Lawmakers have a busy few days left in this work period before breaking for next week’s Memorial Day recess. The House is aiming to take up a Senate-passed regulatory relief package (S. 2155) that intends to ease the regulatory regime imposed on small and medium-sized banks by the 2010 Dodd-Frank financial reform law, among other changes. The measure is expected to pass in the House thanks to the Republican majority and a likely cadre of Democratic moderates, which will send the bill to a supportive President Trump to be signed into law. Other anticipated action in the House includes consideration of ‘right to try’ legislation (S. 204) and the annual National Defense Authorization Act (NDAA). Votes start today with twelve suspension bills on the lower chamber’s docket, primarily related to health care issues at the Department of Veterans’ Affairs.
The Week in Review
The farm bill was the main action for the House last week, which came to an end with a surprising failed vote on Friday. The nutrition and agriculture package (H.R. 2) became embroiled in the immigration debate as the House Freedom Caucus decided to oppose the farm bill unless a vote was held on a conservative immigration measure first. Seeing the bill as one of the last major opportunities to flex their muscle before this fall’s midterms, the conservative caucus led the charge against the bill — with all Democrats also voting against due to its inclusion of work requirements for the Supplemental Nutrition Assistance Program (SNAP) — ultimately resulting in its failure Friday on a 198-213 vote. The failure comes as a major embarrassment for House Republican leadership, and will likely further incite the calls for votes on immigration proposals of both the conservative and moderate variety in the coming weeks.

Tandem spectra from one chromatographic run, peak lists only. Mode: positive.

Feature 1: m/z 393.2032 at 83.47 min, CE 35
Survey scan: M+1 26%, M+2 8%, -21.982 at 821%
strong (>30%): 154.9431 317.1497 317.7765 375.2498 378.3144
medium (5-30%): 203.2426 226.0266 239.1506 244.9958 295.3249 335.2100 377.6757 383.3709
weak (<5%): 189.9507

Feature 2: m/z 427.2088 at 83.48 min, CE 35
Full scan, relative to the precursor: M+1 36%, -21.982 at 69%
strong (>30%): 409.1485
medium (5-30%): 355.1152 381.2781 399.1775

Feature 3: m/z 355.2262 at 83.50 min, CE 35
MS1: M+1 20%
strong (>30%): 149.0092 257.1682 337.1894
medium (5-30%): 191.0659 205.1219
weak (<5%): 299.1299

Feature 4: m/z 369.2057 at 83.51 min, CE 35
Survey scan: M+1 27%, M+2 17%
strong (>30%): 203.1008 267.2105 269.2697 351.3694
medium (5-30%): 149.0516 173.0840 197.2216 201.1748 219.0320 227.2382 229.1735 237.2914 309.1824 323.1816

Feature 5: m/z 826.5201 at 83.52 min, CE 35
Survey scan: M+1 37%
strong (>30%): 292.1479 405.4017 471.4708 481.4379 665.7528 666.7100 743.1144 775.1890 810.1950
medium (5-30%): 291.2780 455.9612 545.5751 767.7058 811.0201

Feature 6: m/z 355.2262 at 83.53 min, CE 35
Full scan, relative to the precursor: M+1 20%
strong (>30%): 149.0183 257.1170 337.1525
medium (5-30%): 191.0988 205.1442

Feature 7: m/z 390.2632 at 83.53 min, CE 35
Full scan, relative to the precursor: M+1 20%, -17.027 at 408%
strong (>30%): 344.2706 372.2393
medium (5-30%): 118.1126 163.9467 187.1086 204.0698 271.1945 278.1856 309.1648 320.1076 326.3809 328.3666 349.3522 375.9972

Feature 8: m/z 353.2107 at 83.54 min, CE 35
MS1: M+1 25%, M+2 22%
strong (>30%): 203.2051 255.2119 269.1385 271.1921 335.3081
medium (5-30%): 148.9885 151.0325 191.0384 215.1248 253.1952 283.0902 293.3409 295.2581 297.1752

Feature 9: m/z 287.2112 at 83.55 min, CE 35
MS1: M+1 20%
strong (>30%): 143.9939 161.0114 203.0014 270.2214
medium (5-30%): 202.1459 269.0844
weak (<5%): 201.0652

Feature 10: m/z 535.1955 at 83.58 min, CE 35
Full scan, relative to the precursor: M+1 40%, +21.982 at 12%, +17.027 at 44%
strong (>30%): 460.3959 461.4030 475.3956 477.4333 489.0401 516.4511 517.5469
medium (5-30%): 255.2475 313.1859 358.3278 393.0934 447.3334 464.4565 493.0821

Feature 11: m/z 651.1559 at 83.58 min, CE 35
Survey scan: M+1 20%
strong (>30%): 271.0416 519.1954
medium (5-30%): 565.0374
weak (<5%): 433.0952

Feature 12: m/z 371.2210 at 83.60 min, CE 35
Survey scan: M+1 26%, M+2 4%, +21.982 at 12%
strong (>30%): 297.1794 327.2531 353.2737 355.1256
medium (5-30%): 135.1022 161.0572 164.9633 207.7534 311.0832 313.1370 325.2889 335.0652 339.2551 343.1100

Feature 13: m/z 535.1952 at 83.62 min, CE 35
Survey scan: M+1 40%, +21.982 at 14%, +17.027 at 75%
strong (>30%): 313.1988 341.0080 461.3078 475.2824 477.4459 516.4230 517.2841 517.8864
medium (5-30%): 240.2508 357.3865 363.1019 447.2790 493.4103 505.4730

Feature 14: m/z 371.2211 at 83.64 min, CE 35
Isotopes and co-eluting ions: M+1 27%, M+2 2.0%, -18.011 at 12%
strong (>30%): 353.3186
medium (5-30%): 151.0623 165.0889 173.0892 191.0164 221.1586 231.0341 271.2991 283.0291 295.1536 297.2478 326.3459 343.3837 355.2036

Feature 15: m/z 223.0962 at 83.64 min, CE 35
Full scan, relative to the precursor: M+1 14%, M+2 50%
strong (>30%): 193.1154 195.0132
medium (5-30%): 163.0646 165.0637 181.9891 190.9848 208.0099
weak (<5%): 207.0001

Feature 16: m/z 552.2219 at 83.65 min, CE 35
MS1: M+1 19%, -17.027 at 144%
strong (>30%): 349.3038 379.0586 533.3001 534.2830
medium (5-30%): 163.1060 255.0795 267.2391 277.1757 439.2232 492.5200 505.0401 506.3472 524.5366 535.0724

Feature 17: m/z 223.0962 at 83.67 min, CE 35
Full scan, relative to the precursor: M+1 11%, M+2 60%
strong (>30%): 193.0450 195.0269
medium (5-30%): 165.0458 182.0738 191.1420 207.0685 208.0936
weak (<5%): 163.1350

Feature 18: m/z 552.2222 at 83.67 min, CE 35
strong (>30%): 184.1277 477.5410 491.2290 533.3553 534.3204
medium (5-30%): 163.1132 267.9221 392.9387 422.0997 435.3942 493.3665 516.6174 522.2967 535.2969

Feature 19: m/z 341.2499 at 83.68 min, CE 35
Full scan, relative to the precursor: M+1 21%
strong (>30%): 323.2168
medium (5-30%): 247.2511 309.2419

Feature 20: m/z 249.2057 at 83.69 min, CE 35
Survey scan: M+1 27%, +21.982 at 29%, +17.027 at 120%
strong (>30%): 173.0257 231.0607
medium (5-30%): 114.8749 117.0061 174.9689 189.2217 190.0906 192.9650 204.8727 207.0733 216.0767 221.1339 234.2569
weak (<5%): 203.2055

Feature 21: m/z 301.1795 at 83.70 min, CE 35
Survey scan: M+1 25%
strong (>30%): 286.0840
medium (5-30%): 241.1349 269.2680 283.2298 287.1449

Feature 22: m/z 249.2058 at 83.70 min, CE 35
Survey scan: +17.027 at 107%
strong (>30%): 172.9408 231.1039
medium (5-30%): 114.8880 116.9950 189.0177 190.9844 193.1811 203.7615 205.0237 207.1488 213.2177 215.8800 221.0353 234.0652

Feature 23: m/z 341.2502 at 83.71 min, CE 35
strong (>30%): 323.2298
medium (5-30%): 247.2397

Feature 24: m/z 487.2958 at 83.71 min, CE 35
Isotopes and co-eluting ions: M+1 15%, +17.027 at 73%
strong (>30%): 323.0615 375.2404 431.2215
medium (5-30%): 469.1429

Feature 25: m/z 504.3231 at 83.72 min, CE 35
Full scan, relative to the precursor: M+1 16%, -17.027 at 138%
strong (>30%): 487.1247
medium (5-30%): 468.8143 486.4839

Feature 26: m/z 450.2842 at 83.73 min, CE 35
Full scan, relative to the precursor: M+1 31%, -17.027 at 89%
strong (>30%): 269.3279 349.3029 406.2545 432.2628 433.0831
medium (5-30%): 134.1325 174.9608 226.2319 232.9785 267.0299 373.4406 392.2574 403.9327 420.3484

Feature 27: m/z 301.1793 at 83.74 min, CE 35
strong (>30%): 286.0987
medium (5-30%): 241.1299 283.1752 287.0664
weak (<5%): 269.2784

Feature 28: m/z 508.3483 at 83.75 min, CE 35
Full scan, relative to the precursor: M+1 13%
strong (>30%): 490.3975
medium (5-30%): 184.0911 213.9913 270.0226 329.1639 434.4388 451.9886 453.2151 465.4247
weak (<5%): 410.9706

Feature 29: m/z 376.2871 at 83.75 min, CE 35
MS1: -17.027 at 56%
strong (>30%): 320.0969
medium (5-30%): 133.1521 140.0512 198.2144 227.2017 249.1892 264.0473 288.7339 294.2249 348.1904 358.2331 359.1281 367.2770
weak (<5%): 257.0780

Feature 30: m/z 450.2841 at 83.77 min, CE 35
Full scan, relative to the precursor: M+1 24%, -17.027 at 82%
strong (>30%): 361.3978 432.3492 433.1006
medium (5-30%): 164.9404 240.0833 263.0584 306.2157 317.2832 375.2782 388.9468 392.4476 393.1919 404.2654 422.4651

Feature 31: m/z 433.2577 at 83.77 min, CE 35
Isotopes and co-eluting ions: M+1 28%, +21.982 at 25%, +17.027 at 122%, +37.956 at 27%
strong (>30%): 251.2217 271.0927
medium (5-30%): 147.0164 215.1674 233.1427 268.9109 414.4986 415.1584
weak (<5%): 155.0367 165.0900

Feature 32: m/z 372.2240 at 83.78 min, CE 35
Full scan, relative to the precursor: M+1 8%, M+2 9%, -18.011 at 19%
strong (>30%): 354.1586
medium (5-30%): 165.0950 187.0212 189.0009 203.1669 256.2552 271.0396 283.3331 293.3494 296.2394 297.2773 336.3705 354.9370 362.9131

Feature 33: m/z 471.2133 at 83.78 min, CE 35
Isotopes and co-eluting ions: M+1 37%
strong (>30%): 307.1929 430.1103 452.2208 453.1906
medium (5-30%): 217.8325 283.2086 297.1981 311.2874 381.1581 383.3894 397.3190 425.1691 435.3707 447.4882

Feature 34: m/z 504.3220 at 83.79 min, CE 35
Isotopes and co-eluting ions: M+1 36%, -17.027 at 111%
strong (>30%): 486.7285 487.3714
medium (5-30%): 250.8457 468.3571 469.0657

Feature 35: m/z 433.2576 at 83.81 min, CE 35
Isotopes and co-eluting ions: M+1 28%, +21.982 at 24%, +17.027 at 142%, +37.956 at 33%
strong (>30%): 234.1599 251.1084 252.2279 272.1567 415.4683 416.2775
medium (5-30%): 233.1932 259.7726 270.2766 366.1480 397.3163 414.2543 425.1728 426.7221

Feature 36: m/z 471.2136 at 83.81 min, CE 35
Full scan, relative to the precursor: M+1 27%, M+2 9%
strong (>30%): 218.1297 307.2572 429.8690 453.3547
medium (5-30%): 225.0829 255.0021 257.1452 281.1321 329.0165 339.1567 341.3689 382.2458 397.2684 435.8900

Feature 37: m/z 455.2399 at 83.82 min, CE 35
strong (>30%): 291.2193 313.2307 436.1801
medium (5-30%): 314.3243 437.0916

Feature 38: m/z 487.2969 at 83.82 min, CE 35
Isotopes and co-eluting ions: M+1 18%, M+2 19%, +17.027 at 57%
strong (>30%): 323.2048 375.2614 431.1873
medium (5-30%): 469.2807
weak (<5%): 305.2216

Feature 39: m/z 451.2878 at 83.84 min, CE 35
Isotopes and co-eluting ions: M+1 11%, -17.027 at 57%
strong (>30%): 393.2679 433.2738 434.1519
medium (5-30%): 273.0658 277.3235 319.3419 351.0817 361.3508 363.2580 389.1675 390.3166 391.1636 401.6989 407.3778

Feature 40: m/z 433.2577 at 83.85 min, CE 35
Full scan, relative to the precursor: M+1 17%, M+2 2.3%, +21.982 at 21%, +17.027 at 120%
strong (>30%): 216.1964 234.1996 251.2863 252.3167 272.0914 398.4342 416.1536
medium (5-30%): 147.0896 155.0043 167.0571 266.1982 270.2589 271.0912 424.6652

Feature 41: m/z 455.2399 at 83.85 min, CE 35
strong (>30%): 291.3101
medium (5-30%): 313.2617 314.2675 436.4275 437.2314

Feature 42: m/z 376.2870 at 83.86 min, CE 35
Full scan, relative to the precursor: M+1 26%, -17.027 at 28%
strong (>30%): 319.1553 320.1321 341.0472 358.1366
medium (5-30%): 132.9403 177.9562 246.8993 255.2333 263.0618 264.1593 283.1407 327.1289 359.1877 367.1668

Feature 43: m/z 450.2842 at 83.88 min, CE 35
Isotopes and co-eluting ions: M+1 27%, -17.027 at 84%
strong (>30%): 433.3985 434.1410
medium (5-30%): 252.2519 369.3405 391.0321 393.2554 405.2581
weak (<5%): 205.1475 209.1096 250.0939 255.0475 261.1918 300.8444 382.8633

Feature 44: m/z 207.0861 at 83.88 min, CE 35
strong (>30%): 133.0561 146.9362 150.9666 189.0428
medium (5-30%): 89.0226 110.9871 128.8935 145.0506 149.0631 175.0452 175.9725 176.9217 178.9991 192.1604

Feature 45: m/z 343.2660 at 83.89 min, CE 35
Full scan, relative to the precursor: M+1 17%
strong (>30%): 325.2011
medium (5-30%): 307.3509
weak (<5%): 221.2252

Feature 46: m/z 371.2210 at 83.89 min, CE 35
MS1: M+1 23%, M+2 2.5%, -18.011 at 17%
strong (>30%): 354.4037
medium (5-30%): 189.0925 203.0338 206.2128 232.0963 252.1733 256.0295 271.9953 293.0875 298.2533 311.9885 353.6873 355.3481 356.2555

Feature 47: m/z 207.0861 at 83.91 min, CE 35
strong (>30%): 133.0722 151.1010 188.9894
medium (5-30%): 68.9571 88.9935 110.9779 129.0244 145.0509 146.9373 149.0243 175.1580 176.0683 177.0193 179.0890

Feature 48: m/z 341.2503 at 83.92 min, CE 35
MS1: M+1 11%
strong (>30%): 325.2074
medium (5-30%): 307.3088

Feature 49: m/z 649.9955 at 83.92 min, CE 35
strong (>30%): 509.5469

While the Senate has already wrapped up its work for the week, some drama is left for the House, where the farm bill (H.R. 2) has become embroiled in the immigration debate and faces an uncertain path out of the lower chamber. The House Freedom Caucus has thrown up the primary road block, saying that they will vote against the nutrition and agriculture package unless a vote is held on a conservative immigration measure first. With Democrats objecting to the farm bill over its inclusion of work requirements for the Supplemental Nutrition Assistance Program (SNAP), the three-dozen member Freedom Caucus has the votes to hold up the package and see the must-pass bill as the last opportunity for leverage before this fall’s midterms. House leadership is reportedly still aiming to move forward with a vote on the farm bill today, but that could be pulled if leadership feels that the Freedom Caucus aims to sink it.
The Senate will finally break from its stream of judicial confirmations today for a vote on a closely-watched Congressional Review Act (CRA) resolution (S.J. Res. 52) that would repeal the Federal Communications Commission’s “Restoring Internet Freedom” rule that would end ‘net neutrality’ for Internet content. While most Republicans oppose the measure, Democrats are using a procedure outlined in the CRA that can force votes on resolutions — as opposed to bills — even without the majority party’s support.
- The House and Senate are in session this week. The House is taking up a series of bills related to law enforcement and is expected to take up the Agriculture Bill (H.R. 2), which includes controversial provisions dealing with food assistance – a/k/a SNAP.